NORTH NEWTON, KAN. – When asked, “How was Germany?” I never seem to have an appropriate response.
Should I tell all the embarrassing grammar mistakes I made speaking German? Or do I explain the times I felt ashamed of human beings, or the day I touched the Berlin Wall? Should I talk about the wonderful German families who opened their homes and hearts to me?
I usually respond instead with “Very European!”
After spending a month and a half traveling through different towns, I experienced joy, sorrow, awkwardness, laughs, irritability, overcrowding, homesickness, actual sickness and all the emotions in between. Spending my interterm in Germany with a group of Bethel students gave me the opportunity not only to eat excellent cuisine, but also time to reflect on my faith and my everyday life.
When I first arrived in Germany, I thought I was a fairly picky eater, but I decided to be more adventurous. I tried everything: from strange cold creamy fish to sauerkraut to kangaroo steak.
Döner Kebap was a big hit. This Turkish sandwich consisted of roasted meat with vegetables and a cream sauce piled in a toasted flat bread pocket and was sold at inexpensive street stands in every town. But of course, there was much more to Germany than its delicious food.
My favorite building in Germany: the Cologne Cathedral. With 500 steps and a bell tower, this is the architectural opposite of every Mennonite church I have attended. The huge gray cathedral stretches to the sky with vivid stained glass windows, intricate designs and ancient statues.
I still appreciate my home church’s simple style, but after listening to “Stille Nacht” (“Silent Night”) ring through out the echoing church on Christmas Eve, I now understand how brilliant churches can make people feel closer to God. By the end of the trip, I actually felt sorry for all the other magnificent cathedrals in Germany – they simply could not do justice to the enchantment of the Cologne Cathedral.
One of the more serious days on my trip included a tour of the Buchenwald concentration camp. It was a very sobering experience. The crematorium at the camp still smelled like death, even after all the years of vacancy. Buchenwald leaves viewers teetering between tears and nausea.
This was a personal wake-up call. To realize that humans are capable of such hate made me determined to live to improve the world with the love that I have to give.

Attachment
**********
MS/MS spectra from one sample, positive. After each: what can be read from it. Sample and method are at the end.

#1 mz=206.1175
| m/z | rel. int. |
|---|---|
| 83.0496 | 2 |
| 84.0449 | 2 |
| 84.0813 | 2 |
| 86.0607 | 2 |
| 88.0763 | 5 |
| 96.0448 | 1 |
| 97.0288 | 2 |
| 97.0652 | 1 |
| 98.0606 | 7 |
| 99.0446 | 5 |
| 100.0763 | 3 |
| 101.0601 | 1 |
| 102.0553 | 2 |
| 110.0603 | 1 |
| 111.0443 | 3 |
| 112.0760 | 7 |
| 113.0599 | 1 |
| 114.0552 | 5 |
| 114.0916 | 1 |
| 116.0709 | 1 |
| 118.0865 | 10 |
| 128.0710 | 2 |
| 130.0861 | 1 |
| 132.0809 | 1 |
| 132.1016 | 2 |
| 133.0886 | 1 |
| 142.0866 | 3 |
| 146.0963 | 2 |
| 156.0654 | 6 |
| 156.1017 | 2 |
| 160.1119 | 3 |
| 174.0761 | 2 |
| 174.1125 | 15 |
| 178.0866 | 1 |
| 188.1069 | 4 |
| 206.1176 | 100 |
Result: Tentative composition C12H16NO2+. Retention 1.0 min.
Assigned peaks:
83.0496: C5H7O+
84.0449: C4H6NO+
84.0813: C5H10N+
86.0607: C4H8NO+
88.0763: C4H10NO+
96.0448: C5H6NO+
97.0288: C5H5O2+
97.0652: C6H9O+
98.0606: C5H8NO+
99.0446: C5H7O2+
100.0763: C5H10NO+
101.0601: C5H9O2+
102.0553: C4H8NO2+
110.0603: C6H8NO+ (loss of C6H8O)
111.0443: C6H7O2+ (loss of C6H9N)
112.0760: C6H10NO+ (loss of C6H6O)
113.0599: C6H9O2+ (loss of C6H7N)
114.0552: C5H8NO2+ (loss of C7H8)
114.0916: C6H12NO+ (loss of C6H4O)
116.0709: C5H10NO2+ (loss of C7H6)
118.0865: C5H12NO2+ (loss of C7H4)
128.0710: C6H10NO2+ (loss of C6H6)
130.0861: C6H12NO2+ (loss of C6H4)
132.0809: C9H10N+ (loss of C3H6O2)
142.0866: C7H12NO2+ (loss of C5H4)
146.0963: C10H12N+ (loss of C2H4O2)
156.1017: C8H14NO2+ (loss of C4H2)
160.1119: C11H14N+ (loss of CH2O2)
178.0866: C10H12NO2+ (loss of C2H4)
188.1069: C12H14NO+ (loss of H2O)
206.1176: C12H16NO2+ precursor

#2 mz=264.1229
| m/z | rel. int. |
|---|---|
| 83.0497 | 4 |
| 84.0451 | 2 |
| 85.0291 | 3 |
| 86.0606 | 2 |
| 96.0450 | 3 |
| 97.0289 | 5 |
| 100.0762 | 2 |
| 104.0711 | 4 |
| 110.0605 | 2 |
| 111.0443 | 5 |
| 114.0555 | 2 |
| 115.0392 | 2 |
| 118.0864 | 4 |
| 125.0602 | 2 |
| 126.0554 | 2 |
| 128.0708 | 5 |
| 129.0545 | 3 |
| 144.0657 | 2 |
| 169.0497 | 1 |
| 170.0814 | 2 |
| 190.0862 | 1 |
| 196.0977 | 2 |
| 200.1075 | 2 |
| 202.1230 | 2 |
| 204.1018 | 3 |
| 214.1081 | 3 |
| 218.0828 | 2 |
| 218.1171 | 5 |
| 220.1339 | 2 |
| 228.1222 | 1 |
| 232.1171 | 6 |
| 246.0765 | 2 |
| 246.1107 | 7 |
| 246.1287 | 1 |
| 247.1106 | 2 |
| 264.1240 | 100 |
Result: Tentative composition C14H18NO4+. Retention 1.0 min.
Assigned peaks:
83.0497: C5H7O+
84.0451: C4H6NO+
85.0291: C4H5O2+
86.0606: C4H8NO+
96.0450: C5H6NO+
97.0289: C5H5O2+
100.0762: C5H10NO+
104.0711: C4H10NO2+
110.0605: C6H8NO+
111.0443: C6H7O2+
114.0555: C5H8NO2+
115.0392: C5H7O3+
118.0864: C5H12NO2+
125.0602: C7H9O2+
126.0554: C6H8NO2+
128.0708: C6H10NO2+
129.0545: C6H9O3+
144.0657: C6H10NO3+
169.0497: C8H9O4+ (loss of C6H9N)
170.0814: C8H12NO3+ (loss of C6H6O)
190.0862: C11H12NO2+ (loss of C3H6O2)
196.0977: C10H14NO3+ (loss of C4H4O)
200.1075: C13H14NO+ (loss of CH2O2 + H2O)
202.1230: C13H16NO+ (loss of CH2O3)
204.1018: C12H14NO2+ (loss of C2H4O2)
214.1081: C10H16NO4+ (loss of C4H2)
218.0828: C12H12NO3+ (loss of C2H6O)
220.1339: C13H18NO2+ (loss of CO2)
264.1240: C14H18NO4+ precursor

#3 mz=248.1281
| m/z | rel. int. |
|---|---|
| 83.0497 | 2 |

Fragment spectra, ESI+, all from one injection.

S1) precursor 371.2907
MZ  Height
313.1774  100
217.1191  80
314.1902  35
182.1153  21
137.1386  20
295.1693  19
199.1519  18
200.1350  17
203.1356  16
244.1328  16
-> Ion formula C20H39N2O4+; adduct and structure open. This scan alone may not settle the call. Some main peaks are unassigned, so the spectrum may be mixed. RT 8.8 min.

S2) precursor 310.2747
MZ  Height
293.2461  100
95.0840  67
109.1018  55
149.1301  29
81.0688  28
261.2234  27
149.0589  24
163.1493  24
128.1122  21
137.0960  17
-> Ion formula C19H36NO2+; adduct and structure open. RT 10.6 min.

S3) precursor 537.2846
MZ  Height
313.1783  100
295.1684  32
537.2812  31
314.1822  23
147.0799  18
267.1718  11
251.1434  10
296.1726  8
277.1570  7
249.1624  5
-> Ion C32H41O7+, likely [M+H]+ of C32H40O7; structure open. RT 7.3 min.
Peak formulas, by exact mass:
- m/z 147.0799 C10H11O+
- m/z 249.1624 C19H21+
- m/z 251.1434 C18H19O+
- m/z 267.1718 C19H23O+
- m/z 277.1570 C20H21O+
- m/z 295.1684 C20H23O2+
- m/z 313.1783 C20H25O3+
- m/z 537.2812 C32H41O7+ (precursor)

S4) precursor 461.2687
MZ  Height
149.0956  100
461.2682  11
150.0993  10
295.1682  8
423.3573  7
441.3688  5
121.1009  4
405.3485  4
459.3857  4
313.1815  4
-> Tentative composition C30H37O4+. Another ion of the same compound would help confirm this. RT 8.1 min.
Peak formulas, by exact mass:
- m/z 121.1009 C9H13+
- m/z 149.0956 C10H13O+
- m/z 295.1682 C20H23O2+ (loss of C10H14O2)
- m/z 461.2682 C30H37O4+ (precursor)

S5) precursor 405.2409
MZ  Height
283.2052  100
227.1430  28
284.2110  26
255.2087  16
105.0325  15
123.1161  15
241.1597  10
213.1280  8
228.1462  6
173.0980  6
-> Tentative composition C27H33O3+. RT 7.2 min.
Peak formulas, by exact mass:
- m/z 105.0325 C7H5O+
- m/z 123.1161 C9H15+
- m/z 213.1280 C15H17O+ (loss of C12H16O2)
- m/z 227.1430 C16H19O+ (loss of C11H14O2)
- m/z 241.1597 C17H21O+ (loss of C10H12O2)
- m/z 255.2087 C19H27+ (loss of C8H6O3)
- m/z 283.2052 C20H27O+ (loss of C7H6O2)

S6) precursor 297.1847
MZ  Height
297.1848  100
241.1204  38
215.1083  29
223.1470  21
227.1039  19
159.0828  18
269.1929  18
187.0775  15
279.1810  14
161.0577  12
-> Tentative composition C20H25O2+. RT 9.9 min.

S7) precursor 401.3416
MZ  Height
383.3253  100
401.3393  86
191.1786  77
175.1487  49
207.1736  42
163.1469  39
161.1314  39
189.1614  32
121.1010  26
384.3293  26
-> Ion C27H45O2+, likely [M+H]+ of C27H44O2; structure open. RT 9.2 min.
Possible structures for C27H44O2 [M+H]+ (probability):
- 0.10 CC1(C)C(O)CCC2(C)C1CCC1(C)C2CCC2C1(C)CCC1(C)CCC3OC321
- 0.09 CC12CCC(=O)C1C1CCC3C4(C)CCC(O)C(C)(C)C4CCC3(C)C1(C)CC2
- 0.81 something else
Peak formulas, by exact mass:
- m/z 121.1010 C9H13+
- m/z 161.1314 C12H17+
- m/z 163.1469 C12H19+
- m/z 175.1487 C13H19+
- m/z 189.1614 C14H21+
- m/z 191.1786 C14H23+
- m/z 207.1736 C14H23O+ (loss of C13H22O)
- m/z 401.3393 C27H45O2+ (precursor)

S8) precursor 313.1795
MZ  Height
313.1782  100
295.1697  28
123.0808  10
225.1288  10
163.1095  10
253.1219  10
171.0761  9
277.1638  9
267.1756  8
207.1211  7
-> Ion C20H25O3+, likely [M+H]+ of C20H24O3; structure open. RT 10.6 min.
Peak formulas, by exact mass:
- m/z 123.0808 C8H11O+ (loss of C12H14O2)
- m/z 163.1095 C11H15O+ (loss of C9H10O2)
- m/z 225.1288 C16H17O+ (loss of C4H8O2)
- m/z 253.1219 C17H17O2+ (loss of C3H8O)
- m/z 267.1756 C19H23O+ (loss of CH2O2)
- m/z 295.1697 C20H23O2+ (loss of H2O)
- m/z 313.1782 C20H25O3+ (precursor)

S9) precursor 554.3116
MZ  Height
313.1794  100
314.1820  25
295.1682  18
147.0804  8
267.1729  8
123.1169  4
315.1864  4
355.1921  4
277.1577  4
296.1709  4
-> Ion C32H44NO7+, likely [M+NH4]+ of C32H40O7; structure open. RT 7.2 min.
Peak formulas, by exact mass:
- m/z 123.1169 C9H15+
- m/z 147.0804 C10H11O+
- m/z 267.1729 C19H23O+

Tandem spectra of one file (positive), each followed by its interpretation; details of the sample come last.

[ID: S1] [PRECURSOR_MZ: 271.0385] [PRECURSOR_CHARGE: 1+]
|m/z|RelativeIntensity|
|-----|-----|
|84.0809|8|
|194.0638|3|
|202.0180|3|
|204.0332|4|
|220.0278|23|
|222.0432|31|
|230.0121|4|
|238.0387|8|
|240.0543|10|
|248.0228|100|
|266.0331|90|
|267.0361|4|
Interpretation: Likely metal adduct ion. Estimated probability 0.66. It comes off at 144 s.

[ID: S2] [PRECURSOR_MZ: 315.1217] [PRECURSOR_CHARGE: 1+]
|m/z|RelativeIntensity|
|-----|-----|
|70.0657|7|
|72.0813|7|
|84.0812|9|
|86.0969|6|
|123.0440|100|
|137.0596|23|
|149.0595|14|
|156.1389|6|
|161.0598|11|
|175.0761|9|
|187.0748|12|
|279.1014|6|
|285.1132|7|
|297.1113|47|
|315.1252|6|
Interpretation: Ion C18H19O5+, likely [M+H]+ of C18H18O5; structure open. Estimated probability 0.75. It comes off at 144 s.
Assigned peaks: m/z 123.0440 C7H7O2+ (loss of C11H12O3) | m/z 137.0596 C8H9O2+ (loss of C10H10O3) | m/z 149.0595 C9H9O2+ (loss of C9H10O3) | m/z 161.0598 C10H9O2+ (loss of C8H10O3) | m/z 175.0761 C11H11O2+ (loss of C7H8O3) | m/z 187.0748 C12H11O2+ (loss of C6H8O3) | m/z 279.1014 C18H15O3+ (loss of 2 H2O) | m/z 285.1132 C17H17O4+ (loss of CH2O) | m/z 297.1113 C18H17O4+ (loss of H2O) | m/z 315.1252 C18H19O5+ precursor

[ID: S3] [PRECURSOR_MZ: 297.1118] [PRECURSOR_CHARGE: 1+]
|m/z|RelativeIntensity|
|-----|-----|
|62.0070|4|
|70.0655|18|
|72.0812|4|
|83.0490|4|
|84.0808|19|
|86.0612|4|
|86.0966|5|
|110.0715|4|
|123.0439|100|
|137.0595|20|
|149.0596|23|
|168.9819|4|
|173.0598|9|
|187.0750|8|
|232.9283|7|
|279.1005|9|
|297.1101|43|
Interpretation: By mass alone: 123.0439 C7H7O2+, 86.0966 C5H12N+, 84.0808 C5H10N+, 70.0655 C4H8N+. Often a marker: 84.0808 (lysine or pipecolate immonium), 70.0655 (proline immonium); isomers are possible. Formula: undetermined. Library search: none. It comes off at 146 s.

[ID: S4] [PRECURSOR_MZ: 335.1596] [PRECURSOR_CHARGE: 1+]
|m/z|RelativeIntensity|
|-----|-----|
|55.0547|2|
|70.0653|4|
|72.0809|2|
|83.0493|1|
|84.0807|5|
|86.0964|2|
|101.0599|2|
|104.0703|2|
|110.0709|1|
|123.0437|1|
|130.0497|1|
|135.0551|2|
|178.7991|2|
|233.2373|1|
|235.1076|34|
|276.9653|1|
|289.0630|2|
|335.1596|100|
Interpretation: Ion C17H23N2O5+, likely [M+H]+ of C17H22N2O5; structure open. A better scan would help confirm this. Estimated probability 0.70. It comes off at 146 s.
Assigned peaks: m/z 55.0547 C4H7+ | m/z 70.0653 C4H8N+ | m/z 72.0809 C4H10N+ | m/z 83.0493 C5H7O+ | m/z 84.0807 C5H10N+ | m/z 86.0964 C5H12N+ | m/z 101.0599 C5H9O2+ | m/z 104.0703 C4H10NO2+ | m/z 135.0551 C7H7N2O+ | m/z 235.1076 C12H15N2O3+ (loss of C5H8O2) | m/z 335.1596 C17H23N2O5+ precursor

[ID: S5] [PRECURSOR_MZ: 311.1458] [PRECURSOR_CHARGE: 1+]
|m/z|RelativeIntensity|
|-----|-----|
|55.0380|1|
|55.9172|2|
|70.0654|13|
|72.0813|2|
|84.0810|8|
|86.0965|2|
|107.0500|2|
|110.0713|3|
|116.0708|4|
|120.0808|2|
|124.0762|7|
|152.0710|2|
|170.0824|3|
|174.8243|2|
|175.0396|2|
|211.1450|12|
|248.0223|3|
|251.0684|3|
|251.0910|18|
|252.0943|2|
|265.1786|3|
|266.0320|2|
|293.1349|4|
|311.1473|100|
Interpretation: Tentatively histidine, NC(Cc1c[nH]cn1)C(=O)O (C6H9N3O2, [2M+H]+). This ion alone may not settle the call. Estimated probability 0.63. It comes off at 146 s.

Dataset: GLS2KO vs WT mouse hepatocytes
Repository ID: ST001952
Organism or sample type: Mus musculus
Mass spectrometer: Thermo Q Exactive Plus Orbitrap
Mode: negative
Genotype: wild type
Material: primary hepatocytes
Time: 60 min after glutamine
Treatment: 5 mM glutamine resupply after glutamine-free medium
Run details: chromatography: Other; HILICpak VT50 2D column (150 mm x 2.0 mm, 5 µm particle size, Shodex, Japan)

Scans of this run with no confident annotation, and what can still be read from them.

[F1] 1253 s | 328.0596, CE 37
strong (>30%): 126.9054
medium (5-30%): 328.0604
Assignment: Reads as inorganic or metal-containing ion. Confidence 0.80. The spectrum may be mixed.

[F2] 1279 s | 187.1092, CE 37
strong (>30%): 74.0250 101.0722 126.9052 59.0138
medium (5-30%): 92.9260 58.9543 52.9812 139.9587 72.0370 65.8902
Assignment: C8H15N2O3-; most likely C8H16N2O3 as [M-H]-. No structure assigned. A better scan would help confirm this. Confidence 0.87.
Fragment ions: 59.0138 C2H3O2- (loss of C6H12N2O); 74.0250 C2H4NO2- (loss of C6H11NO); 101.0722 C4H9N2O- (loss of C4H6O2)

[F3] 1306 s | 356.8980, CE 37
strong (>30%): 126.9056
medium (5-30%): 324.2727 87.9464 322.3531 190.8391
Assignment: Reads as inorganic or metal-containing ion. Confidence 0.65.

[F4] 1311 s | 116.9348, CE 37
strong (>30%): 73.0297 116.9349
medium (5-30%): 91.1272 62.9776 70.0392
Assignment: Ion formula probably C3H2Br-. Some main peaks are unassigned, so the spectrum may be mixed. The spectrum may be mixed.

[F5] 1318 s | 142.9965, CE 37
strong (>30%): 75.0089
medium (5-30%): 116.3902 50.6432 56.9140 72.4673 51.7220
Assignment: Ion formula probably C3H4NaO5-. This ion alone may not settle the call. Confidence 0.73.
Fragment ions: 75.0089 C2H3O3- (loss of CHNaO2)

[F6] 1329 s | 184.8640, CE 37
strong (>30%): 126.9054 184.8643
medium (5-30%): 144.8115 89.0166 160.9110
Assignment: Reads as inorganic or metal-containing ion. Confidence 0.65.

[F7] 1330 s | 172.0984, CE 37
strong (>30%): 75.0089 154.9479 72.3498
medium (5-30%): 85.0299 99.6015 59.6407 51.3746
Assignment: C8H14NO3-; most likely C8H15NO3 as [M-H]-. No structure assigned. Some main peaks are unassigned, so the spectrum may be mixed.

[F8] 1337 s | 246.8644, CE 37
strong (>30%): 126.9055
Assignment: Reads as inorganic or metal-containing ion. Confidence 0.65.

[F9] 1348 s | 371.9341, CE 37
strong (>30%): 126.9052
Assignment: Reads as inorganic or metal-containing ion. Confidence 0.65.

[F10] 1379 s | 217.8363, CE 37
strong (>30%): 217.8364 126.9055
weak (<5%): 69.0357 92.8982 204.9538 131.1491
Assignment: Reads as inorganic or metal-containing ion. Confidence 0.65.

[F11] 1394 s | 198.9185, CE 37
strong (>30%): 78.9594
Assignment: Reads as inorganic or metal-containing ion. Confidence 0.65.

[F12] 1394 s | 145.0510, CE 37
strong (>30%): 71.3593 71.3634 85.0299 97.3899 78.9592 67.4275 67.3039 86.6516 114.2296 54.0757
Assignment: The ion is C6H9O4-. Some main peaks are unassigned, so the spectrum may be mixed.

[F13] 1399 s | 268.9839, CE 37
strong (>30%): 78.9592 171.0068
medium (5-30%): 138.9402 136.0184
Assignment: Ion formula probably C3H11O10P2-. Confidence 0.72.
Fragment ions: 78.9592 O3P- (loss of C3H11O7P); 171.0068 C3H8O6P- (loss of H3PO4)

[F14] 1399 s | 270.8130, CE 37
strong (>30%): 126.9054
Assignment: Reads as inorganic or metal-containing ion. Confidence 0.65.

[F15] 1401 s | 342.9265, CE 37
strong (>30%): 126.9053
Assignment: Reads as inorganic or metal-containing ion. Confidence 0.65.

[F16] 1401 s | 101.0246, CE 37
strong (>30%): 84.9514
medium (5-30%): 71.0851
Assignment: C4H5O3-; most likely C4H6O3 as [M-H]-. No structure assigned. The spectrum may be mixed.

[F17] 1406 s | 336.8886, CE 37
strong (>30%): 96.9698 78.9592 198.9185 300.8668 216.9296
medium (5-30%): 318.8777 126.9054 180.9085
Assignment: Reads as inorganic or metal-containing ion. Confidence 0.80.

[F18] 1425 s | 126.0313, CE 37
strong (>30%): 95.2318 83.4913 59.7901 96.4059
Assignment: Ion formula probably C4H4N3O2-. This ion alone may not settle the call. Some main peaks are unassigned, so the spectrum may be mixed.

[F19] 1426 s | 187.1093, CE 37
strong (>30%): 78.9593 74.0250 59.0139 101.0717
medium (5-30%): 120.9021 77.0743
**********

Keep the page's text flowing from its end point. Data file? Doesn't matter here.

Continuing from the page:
Germany was full of reflective time and new adventures. Through all the embarrassing mistakes with the German language and the days when I just wanted to sleep for one more hour, I am eternally grateful that I had the opportunity to study in Germany. So although it is hard to answer in a few words the question, “How was Germany?” if I had to pick two, they would be “life-changing.”
Bethel College is a four-year liberal arts college affiliated with Mennonite Church USA. Founded in 1887, it is the oldest Mennonite college in North America. Bethel is known for its academic excellence and was the only Kansas private college to be ranked in Forbes.com’s listing of “America’s Best Colleges” for 2008 and one of only two Kansas colleges listed in Colleges of Distinction 2008-09. For more information, see the Bethel Web site at www.bethelks.edu.
Taylor McCabe-Juhnke is a freshman from North Newton. She and her parents, John and Karen McCabe-Juhnke, met Taylor’s brother Austin (who spent the fall semester at the Bergische Universität in Wuppertal) in Germany for Christmas and then Taylor stayed on to join the Bethel College Germany interterm group. Other Bethel students in the German Language and Culture class were Antonio De Leon, sophomore from San Antonio, Texas; Christopher Eitzen, sophomore from Xalapa, Mexico; Sennai Fiseha, sophomore from Addis Ababa, Ethiopia; Barry Harrison, freshman from Manchester, England; Krista Hostetler, junior from West Liberty, Ohio; Aaron Hull, junior from Wichita; Daniel Klaassen, sophomore from Whitewater; Lewis Kosjer, junior from Douglass; Benjamin Mosier, junior from Newton; Cassandra Preston, senior from Valley Center; Jessica Reger, sophomore from Page, Ariz.; and Alan Skinner, junior from Clay Center. Timothy Haynes, Lawrence, was also part of the group. Merle Schlabaugh, Bethel College professor of German, was the group leader.